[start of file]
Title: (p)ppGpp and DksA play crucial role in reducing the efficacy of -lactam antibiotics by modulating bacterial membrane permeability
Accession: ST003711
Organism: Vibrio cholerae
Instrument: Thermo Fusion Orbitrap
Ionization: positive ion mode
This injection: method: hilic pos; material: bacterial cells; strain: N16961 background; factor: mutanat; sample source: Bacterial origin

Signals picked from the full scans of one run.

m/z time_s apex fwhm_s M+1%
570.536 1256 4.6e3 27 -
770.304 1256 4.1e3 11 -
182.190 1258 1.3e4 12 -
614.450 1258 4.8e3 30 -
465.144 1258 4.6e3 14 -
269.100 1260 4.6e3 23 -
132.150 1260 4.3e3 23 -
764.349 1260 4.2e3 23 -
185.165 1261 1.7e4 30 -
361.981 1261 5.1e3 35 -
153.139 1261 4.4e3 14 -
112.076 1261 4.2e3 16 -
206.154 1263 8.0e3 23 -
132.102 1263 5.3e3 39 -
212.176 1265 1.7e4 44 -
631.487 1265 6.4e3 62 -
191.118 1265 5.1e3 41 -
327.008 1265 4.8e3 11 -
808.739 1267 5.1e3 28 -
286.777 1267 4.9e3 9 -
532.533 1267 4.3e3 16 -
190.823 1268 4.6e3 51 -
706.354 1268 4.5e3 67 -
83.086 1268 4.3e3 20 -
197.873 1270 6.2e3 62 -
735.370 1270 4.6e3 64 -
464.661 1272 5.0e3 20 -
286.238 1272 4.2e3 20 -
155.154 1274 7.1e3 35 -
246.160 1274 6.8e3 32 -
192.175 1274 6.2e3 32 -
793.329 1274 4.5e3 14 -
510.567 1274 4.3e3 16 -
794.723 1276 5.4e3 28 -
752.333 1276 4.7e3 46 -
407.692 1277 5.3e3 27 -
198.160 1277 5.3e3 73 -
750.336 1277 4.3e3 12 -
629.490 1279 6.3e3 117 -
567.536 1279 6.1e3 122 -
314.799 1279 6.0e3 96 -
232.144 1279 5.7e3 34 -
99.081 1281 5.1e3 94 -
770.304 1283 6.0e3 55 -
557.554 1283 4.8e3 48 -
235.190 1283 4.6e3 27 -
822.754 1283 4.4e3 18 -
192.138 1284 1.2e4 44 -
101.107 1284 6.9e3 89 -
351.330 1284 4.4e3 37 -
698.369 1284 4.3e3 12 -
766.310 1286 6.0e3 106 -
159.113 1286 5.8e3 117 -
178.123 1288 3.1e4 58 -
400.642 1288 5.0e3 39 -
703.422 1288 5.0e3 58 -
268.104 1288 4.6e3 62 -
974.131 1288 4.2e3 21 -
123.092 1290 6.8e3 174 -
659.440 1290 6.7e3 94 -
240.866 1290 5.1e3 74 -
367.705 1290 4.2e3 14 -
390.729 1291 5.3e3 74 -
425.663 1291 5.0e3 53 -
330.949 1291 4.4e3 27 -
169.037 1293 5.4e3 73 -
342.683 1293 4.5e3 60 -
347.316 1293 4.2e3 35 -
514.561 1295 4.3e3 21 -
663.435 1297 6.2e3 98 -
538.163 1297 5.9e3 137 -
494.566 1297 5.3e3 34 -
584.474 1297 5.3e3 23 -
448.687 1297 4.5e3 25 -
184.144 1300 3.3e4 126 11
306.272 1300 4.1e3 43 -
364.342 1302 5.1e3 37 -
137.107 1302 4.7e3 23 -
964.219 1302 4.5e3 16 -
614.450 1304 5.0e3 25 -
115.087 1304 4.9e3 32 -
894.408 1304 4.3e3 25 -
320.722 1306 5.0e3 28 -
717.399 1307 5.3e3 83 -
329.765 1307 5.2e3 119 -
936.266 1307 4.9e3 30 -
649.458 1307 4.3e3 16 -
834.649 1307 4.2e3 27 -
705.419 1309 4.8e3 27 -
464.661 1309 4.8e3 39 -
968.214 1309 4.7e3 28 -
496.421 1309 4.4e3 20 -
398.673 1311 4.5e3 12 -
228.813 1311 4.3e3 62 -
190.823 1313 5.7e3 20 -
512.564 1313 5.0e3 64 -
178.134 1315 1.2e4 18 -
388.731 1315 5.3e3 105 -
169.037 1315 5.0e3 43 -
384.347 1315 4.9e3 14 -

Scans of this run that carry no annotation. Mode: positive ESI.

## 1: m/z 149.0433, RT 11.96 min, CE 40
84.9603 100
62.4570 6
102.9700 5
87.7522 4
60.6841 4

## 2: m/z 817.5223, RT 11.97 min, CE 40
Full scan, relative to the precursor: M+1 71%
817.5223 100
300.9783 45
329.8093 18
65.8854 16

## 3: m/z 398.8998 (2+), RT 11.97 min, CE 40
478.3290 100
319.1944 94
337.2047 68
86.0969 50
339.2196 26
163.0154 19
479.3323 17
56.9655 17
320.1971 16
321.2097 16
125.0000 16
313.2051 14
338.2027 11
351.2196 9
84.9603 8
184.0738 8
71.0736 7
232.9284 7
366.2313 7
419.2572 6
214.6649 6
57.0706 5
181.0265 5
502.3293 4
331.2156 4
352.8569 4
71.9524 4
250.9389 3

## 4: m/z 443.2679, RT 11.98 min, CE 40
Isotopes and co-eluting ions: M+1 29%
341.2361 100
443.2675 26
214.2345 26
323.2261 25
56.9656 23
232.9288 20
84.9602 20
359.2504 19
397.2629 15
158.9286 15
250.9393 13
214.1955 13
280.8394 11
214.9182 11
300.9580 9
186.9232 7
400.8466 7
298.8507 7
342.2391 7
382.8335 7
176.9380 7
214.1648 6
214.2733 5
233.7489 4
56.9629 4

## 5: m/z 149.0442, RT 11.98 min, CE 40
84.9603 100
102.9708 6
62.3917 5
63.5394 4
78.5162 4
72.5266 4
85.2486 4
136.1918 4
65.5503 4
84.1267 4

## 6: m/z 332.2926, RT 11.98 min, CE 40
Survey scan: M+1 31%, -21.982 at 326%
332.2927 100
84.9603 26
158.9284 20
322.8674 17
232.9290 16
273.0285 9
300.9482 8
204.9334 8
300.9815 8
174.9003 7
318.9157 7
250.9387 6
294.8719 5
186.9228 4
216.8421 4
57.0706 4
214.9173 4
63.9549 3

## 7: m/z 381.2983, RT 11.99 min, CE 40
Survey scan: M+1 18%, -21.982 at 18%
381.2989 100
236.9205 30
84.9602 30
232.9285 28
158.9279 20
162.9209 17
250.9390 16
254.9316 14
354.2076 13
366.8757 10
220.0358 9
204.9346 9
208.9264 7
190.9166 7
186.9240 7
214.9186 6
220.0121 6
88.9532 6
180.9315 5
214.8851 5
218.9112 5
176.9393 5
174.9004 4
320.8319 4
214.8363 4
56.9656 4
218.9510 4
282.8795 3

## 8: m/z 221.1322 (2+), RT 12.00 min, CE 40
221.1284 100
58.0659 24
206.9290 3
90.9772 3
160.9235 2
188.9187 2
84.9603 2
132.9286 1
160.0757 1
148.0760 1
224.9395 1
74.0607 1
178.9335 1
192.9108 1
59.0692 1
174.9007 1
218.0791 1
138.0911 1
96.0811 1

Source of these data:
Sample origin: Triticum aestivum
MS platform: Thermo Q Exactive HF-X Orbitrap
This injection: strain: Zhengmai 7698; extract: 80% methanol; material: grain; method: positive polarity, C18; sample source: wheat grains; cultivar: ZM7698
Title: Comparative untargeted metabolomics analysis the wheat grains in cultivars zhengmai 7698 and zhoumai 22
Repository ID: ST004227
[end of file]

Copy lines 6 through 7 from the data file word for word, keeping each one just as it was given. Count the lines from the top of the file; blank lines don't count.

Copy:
This injection: method: hilic pos; material: bacterial cells; strain: N16961 background; factor: mutanat; sample source: Bacterial origin

Signals picked from the full scans of one run.